Rhetorics of veg(etari)anism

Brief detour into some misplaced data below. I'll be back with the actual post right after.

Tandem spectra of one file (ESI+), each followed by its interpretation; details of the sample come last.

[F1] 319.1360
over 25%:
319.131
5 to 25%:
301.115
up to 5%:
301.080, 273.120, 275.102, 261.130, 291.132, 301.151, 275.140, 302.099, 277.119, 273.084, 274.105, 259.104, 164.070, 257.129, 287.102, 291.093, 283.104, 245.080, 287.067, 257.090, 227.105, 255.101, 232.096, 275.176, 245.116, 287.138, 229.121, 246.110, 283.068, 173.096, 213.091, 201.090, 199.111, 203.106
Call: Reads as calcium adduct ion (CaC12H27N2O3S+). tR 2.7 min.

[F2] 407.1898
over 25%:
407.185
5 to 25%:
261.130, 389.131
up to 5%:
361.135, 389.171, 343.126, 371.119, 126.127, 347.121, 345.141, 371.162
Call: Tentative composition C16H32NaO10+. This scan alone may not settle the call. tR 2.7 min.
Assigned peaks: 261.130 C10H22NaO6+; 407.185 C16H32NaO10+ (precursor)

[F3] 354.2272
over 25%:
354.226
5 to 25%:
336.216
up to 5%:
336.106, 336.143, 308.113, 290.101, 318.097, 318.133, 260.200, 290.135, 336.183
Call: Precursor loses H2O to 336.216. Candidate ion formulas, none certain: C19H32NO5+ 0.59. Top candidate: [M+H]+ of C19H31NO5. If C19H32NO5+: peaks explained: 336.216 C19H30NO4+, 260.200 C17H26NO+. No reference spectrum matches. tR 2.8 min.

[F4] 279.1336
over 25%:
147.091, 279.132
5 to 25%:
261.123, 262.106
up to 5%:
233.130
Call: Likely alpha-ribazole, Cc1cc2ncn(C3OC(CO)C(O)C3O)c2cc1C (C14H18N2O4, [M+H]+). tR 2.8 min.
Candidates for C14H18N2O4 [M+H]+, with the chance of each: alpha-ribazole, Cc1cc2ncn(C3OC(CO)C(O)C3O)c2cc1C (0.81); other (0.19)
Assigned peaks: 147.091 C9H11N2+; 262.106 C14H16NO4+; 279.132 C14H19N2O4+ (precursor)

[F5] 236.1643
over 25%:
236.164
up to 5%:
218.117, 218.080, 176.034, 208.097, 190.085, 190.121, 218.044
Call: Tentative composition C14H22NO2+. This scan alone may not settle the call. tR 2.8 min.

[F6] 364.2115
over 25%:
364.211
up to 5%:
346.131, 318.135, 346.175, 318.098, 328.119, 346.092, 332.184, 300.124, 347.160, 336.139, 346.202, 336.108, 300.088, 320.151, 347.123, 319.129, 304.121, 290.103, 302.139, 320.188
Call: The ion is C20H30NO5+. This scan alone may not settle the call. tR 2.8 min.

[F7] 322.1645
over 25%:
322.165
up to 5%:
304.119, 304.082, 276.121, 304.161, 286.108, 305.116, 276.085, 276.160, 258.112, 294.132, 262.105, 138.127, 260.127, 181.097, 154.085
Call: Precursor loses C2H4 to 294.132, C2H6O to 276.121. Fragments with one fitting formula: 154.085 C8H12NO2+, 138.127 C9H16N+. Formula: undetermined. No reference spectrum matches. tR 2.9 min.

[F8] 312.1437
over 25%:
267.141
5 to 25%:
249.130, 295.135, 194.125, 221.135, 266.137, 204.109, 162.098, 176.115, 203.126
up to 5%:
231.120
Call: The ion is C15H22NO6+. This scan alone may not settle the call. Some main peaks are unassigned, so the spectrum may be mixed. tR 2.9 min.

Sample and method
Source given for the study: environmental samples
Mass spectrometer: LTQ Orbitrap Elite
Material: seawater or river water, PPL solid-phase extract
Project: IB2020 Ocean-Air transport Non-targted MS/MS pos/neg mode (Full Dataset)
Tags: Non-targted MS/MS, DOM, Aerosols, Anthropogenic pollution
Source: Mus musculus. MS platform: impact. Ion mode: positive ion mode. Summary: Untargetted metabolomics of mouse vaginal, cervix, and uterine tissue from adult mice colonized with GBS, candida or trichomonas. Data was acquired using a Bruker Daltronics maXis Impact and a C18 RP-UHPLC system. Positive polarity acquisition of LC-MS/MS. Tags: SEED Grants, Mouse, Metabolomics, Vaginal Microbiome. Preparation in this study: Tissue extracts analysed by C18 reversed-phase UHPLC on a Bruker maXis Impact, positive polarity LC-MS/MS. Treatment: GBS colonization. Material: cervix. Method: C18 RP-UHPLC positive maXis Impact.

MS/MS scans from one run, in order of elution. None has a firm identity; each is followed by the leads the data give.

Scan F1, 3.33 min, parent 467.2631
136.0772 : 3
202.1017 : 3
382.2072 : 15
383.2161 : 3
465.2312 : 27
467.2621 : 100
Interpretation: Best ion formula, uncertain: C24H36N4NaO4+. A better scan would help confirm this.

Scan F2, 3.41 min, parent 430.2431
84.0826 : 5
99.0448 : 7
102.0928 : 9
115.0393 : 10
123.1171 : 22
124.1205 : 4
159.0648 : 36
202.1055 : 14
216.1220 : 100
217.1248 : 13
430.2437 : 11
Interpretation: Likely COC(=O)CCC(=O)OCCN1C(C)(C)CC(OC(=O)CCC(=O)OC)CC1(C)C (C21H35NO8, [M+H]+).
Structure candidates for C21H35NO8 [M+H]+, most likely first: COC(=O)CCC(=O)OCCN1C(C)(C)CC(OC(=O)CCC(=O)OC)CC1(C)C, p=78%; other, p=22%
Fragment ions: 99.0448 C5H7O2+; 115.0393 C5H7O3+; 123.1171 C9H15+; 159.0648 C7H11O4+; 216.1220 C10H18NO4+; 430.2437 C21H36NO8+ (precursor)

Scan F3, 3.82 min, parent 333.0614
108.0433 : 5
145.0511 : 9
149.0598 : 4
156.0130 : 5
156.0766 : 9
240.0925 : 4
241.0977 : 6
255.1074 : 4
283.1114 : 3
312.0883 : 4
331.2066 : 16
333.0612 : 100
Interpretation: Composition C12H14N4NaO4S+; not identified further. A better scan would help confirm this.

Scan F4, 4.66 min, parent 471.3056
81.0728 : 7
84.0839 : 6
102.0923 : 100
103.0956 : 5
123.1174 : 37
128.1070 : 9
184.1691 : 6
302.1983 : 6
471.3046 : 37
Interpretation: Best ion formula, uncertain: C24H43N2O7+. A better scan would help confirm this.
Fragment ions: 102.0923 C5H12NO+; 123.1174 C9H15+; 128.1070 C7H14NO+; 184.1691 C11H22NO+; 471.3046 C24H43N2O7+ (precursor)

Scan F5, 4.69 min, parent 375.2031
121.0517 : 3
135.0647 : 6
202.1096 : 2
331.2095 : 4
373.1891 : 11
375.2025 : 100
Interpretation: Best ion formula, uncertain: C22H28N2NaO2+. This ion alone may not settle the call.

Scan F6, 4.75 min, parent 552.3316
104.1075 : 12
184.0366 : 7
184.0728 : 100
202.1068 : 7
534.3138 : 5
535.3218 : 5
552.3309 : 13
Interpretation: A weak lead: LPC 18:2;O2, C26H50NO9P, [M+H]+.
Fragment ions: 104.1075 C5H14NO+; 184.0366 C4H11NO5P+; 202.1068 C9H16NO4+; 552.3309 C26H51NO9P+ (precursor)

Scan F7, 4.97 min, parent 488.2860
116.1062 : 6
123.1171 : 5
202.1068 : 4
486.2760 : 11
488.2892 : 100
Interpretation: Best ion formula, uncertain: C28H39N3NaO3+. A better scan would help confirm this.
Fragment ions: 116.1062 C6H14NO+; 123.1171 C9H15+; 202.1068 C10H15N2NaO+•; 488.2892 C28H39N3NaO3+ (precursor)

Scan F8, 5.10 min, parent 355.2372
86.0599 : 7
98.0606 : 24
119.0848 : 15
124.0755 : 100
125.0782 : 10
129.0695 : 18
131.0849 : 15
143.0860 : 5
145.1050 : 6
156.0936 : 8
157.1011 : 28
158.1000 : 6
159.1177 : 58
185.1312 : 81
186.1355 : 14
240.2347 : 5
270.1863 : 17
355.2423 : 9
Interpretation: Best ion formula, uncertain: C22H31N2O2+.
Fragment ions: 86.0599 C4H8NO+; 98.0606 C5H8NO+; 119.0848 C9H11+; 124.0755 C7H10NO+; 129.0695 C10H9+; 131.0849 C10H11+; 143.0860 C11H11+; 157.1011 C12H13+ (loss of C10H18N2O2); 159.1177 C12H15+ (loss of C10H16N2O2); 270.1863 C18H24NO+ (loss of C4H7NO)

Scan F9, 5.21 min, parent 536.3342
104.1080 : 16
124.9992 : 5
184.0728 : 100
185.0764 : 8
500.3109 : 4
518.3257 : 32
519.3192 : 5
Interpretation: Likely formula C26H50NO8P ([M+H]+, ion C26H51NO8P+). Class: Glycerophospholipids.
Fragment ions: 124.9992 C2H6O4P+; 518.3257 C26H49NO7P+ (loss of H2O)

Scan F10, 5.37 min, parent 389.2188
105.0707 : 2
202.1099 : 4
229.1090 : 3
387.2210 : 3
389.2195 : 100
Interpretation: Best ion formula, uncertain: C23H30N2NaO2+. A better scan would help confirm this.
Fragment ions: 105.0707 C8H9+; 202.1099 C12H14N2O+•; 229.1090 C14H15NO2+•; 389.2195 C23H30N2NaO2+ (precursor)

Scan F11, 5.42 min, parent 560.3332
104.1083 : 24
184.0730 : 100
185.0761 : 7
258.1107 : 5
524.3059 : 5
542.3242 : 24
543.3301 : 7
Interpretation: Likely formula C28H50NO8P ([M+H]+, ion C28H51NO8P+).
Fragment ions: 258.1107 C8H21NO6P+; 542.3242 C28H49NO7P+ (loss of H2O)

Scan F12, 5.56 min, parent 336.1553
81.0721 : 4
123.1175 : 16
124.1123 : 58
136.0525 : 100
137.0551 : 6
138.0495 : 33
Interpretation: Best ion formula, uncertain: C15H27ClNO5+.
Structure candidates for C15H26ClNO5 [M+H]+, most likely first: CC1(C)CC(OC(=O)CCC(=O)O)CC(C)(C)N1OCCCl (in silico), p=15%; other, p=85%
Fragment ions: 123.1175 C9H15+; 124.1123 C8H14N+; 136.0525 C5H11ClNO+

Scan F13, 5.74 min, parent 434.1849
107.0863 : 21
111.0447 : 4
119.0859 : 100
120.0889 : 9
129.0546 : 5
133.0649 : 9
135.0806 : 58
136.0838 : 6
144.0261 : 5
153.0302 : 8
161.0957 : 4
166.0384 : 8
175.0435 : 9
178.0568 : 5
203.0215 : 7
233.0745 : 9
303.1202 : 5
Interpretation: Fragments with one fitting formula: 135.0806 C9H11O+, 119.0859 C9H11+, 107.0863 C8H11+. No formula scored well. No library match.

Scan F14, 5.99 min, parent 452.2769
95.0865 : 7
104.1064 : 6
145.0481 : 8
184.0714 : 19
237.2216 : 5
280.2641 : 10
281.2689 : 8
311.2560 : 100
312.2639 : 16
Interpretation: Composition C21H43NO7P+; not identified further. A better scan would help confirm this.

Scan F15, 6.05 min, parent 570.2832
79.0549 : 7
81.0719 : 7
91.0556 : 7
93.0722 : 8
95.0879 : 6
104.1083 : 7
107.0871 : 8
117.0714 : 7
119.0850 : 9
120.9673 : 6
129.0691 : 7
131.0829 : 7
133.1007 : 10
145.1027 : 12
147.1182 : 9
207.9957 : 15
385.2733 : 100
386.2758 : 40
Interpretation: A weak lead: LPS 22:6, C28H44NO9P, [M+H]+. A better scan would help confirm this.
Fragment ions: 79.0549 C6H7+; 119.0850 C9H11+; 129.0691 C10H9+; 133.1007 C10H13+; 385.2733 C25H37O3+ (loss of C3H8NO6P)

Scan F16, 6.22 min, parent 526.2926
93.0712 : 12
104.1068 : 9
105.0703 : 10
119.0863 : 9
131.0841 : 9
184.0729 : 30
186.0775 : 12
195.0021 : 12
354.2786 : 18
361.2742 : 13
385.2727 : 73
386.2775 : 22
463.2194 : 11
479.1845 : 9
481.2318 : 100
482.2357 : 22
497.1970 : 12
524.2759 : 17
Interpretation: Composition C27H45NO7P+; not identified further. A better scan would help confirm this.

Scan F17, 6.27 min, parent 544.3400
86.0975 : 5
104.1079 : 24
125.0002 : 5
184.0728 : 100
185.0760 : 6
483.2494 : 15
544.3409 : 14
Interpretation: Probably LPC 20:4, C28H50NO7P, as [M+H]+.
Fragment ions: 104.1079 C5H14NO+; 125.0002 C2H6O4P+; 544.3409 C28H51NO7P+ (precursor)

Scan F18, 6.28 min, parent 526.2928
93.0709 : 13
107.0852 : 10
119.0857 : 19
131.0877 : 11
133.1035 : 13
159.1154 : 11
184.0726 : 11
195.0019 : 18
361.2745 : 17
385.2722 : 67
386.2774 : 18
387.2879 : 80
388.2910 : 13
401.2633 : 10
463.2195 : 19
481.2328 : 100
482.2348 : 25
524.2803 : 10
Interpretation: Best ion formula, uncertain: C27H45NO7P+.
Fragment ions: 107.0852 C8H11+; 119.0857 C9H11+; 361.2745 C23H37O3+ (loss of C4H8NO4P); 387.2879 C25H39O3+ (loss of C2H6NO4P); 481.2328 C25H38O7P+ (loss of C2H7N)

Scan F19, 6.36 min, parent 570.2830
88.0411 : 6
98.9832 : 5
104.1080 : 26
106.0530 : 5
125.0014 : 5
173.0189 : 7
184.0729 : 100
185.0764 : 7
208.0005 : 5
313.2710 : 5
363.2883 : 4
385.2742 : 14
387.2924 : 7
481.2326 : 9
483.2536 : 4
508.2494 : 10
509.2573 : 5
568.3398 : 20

The current vegan cultural movement has been gaining significant momentum in the past couple of decades. Veganism has been hailed as the top consumer trend in 2018 (Just Eat). At least 6% of the U.S. population declared themselves to be vegans in 2017, up from just 1% in 2014, according to a recent report (GlobalData). “Plant-based” has been declared the new organic. Certainly, the number of vegan meal options are on the rise in every restaurant and supermarket, and cookbooks, cook shows, and food culture in general have been transformed accordingly. Meals are being “veganized,” fashion designers are ditching fur, more cosmetic labels are vying for the “cruelty free” label, circuses using animals are gradually closing down, farm sanctuaries are cropping up everywhere, and vegans have harnessed the powers of social media to spread their message far and wide. Meatless Mondays, Vb6 (Vegan before 6) and various other variations of veganism marketed for those reluctant to ditch meat are gaining in popularity. Celebrities go vegan, pose for PeTA ads, and conduct their own media campaigns to encourage the spread of the movement. “Vegan documentaries” (Earthlings, Forks over Knives, What the Health, Dominion, Cowspiracy) and the occasional feature film (Okja) focused on revealing the extent and implications of animal exploitation have attracted a large viewership. Accumulated evidence points to the connection between industrial animal farming and global warming and other disastrous environmental consequences. Clearly, we are witnessing a vegan awakening.